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It’s Christmastime in El Salvador
Posted By Nestor Reynoza On December 24, 2009 @ 1:41 am In Country Staff | 7 Comments
December is a magical time in El Salvador. Right after the last September rains and the windy days of October and November, a cool breeze and fresh spring-like days fill the atmosphere, announcing that the dry season (usually called “summer”) is here, and suddenly everything is green, red and full of lights. It is Christmastime.
For Compassion El Salvador and for our partner churches, Christmas is more than just an evening service on the 24th. (That is right, in El Salvador, if you ask anyone about Christmas, they will answer without hesitation “December 24th.”)
For our church partners, it is an opportunity to remember the birth of Jesus, but also why He was born on Earth. It is a great opportunity to bring families together, and share the love of God with the children and their families. It is a time for blessing, spiritually and materially.
In the towns, bright, conspicuous winter sale banners contrast with the green and red decorations and the white paint that imitates snow on the showcase at the local mall. (It does not snow in El Salvador, but since the culture is so Americanized, there cannot be Christmas without snow.)
The aisles of the supermarkets and department stores are filled with pine scent and artificial trees on sale. If you ever come and visit El Salvador in December, it does not matter if you are from the United States, Canada, France or Australia, you will know … it is Christmastime.
Children in other countries and conditions might dream about the latest action hero or the most beautiful and fashionable doll. The children at our centers think a little bit differently. Not because they do not like toys, but because there are other needs to be fulfilled.
“We had a case one time when two of our children, a girl and his little brother stopped attending school, and when we did the visit, it was because they did not have any shoes to go to school, and they were embarrassed to go barefoot.”
- Sister Wendy, wife of the pastor of Tabernaculo Biblico Bautista Majucla Church.
One of the children at Tabernaculo Biblico Bautista Majucla Church is Mauricio, a cute 7-year-old who loves to talk. Mauricio specially enjoys asking people if they have heard about Jesus, and if they want to receive Him in their hearts.
Traditionally, under other conditions, Mauricio would ask for toys, but because of the financial conditions, Christmas gifts and gifts in general mean he can get the shoes, the pair of pants or the school bag that his mother cannot afford.
Along with the snow, reindeer and Frosty the Snowman, Christmas brings hope and happiness to the spirits of the Salvadoran people, and in many cases nostalgia, just like any other country that celebrates the birth of Jesus.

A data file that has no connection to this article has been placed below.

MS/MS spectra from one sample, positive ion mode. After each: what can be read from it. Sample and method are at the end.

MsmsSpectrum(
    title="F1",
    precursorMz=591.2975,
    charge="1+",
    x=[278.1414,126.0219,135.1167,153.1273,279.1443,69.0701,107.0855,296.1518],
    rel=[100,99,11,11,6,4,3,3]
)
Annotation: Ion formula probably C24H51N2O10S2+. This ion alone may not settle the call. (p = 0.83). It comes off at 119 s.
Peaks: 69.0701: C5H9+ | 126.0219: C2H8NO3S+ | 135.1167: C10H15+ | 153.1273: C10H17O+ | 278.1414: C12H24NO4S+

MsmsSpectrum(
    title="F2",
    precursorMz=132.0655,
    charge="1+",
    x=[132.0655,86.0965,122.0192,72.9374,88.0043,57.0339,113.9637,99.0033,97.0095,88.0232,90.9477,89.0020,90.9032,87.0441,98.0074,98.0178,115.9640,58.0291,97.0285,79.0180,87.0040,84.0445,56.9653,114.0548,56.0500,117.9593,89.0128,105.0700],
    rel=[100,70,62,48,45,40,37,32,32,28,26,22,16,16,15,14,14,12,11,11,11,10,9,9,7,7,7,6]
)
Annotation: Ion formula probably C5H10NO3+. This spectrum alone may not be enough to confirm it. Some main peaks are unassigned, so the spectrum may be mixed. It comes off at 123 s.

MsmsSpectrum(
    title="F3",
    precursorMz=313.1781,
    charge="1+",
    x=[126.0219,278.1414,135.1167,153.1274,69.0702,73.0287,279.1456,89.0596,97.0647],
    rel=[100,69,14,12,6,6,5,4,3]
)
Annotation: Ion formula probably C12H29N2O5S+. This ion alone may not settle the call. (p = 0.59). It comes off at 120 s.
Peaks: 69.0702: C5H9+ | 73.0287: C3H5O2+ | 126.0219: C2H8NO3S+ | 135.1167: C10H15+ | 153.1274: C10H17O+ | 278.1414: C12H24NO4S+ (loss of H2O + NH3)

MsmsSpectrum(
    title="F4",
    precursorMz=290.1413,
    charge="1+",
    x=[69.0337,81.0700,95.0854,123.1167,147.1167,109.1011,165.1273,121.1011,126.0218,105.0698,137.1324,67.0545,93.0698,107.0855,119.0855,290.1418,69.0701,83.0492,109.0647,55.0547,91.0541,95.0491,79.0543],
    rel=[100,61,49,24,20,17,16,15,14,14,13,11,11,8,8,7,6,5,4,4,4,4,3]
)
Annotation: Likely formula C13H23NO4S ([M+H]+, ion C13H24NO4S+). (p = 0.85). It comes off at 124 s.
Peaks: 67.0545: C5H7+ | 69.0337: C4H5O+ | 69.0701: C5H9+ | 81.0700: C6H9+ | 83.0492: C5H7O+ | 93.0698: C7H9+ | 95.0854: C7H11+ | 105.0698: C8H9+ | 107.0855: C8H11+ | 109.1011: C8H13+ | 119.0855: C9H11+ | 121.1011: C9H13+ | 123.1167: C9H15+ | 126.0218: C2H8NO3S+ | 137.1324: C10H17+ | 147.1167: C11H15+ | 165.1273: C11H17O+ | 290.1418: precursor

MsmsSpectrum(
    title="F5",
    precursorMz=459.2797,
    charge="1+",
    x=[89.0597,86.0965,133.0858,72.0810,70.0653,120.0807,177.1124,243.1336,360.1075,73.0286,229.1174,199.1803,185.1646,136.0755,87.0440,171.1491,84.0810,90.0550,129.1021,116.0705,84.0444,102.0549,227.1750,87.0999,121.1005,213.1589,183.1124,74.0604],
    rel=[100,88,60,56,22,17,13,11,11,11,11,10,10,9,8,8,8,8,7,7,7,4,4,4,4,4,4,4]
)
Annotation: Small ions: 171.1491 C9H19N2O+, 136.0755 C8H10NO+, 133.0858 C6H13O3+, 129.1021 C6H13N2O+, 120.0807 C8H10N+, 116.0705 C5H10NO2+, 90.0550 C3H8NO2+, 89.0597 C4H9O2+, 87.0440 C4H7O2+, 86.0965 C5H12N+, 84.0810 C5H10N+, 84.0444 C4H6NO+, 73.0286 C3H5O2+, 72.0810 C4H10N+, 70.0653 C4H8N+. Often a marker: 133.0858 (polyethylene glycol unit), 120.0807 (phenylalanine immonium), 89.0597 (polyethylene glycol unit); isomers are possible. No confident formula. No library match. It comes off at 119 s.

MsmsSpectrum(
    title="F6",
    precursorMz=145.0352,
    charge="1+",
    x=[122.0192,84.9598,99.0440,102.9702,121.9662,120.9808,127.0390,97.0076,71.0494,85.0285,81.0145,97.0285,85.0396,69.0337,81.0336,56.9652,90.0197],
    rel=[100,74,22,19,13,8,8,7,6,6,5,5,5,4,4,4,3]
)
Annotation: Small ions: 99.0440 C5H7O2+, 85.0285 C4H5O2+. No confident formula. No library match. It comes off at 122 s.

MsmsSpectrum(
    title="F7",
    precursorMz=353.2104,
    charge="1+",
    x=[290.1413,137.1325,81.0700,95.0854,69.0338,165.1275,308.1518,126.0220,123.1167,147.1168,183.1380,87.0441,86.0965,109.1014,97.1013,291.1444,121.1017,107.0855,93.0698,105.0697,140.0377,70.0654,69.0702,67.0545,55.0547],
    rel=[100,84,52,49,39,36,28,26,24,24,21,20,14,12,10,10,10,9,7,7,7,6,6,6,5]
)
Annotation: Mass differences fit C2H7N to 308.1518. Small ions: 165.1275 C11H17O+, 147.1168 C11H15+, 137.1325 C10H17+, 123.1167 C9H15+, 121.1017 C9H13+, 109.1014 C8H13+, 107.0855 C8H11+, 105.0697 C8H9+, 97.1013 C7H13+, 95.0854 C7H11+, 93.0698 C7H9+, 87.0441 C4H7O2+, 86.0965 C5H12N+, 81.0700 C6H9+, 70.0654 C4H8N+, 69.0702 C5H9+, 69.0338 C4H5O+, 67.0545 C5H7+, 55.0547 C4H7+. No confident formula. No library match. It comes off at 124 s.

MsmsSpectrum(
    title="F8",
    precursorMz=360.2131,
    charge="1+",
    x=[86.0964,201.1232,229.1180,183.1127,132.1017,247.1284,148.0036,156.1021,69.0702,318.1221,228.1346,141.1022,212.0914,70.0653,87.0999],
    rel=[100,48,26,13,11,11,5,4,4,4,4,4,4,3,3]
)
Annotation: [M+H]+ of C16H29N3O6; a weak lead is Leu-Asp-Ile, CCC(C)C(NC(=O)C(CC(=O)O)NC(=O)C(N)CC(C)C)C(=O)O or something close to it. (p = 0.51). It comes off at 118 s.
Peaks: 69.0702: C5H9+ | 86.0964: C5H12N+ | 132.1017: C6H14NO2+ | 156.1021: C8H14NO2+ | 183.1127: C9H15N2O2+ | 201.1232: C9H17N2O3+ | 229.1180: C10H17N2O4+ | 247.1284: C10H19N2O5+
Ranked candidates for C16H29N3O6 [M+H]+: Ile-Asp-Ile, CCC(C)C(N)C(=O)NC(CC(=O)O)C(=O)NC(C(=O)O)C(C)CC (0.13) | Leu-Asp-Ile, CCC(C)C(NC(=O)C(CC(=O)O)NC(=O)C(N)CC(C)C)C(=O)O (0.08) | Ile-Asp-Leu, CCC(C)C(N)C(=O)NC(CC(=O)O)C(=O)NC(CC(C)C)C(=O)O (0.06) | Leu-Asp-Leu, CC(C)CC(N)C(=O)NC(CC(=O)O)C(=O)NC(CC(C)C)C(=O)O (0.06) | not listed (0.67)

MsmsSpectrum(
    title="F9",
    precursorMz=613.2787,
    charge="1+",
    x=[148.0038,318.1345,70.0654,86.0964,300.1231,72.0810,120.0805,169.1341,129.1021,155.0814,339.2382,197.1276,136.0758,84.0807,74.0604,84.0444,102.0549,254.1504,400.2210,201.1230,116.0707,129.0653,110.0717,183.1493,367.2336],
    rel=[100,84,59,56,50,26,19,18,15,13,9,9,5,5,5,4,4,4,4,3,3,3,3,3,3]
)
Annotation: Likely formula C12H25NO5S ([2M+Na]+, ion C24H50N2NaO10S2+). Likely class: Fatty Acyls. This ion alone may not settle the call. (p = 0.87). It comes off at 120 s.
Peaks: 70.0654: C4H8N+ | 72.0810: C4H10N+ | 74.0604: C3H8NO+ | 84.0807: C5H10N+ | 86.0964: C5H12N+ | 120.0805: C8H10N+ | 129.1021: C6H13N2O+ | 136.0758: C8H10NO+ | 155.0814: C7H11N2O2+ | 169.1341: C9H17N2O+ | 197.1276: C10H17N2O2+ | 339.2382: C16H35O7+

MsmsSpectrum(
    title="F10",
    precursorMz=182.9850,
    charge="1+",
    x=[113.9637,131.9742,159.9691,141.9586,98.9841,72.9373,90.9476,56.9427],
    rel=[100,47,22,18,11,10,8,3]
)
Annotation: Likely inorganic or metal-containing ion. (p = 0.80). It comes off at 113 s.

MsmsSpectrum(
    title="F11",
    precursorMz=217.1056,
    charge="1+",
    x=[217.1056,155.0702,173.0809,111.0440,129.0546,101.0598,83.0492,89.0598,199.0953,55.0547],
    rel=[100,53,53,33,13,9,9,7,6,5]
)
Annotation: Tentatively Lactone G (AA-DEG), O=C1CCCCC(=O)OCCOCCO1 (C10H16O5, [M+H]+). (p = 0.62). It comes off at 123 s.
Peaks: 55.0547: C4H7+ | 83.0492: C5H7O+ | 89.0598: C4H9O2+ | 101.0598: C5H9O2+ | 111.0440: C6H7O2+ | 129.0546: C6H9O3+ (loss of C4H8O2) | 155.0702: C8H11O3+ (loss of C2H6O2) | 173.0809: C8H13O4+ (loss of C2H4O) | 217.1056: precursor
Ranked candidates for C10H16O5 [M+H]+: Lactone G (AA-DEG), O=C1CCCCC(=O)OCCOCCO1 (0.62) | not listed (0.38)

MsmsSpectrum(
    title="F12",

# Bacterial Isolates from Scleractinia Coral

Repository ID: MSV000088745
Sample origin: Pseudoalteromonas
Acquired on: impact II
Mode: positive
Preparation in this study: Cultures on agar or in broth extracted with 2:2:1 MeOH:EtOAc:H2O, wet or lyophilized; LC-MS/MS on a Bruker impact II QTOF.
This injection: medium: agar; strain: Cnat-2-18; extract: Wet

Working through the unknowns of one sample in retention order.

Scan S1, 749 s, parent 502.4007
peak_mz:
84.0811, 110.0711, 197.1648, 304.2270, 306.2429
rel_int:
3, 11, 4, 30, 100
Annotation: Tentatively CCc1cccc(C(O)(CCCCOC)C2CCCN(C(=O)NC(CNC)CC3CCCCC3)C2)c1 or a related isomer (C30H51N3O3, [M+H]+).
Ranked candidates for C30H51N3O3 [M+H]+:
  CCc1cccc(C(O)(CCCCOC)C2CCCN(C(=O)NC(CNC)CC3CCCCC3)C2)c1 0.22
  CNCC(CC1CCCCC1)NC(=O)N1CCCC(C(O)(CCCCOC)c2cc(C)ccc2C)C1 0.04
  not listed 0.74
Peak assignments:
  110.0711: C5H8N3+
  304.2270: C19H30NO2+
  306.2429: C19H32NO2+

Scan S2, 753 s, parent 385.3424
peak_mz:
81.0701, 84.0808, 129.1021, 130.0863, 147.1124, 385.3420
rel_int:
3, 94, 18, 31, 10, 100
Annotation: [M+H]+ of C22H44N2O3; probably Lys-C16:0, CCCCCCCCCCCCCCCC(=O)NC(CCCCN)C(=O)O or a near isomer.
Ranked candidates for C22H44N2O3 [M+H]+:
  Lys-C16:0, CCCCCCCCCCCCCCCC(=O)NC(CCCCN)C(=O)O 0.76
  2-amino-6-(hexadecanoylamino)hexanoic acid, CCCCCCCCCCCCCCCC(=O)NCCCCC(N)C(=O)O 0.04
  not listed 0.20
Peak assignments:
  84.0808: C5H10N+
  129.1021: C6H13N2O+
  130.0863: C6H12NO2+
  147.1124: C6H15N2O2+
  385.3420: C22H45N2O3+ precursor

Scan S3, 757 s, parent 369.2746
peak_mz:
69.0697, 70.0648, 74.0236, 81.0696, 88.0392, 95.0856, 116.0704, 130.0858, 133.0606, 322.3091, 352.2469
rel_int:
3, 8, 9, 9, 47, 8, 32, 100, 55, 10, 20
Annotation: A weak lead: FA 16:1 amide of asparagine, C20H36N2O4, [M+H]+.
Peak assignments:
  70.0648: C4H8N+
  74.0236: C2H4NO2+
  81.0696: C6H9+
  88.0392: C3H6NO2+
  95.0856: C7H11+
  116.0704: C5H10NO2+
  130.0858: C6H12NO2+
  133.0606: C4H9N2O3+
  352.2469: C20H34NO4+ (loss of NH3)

On the radio, on television, in the newspaper and along the street, the air is filled with colors, songs and smiles that shout, “It is Christmastime.”
Compassion El Salvador has strong relationships with retailers, such as clothing and shoe factories, and school gear wholesalers as well as supermarkets, and obtains good products at good prices. This is how our 155 child development centers receive the information about what are the choices for the children, and who to contact in order to make the best investment of the Christmas money that the sponsors send for their children.
Because of these relationships, reps from shoe stores visit all of our development centers to take the shoe size of all the children. With the few exceptions when children prefer clothes or school supplies, the center staff then takes the measurement list to the store to choose the shoes.
In the case of Mauricio, he is wandering around the church very early in the morning, playing with his friends until brother Enrique calls him and takes the measurements. “It is a five,” they say.
As the development center’s Christmas party arrives, Mauricio is early, greeting everyone and smiling. The church looks happier than other days, and the decorations have a personal touch, with each of the sponsor’s names hung on the decorations.
All the staff members are dressed in red with Santa hats, ready to celebrate with the children. Before they start, they elevate a prayer,
“Thank you Lord for our sponsors. Please bless them and take care of them wherever they are.”
The children have a nice meal, and one by one they are called to receive their presents. Mauricio is eager to destroy the red paper and open the box, but he waits until he is home to show his present to his mom: a nice, black pair of shoes.
Families come together for the holidays. They go to church, and have dinner; cousins, aunts and uncles, grandpas and grandmas, brothers and sisters — the whole family comes together to celebrate and share.
The traditional dishes are turkey or the less-expensive chicken, pork, all kinds of salads, something called chirimol, which is chopped tomatoes, onions and spices with lemon juice and is as traditional in El Salvador as gravy or sweet potatoes.
The only big difference with how Salvadorans celebrate Christmas is that for Salvadorans it is not a silent night. Christmas for a Salvadoran means lots of noise with firecrackers and music.
The streets are full of children burning firecrackers. The neighborhoods are filled with music and laughter coming out of the houses.
For Salvadorans, lots of explosions, the smell of gunpowder from the firecrackers in the air, and music means that it truly is Christmastime.
Christmas in El Salvador might not be a silent night, but it definitely is a celebration for the birth of our Lord.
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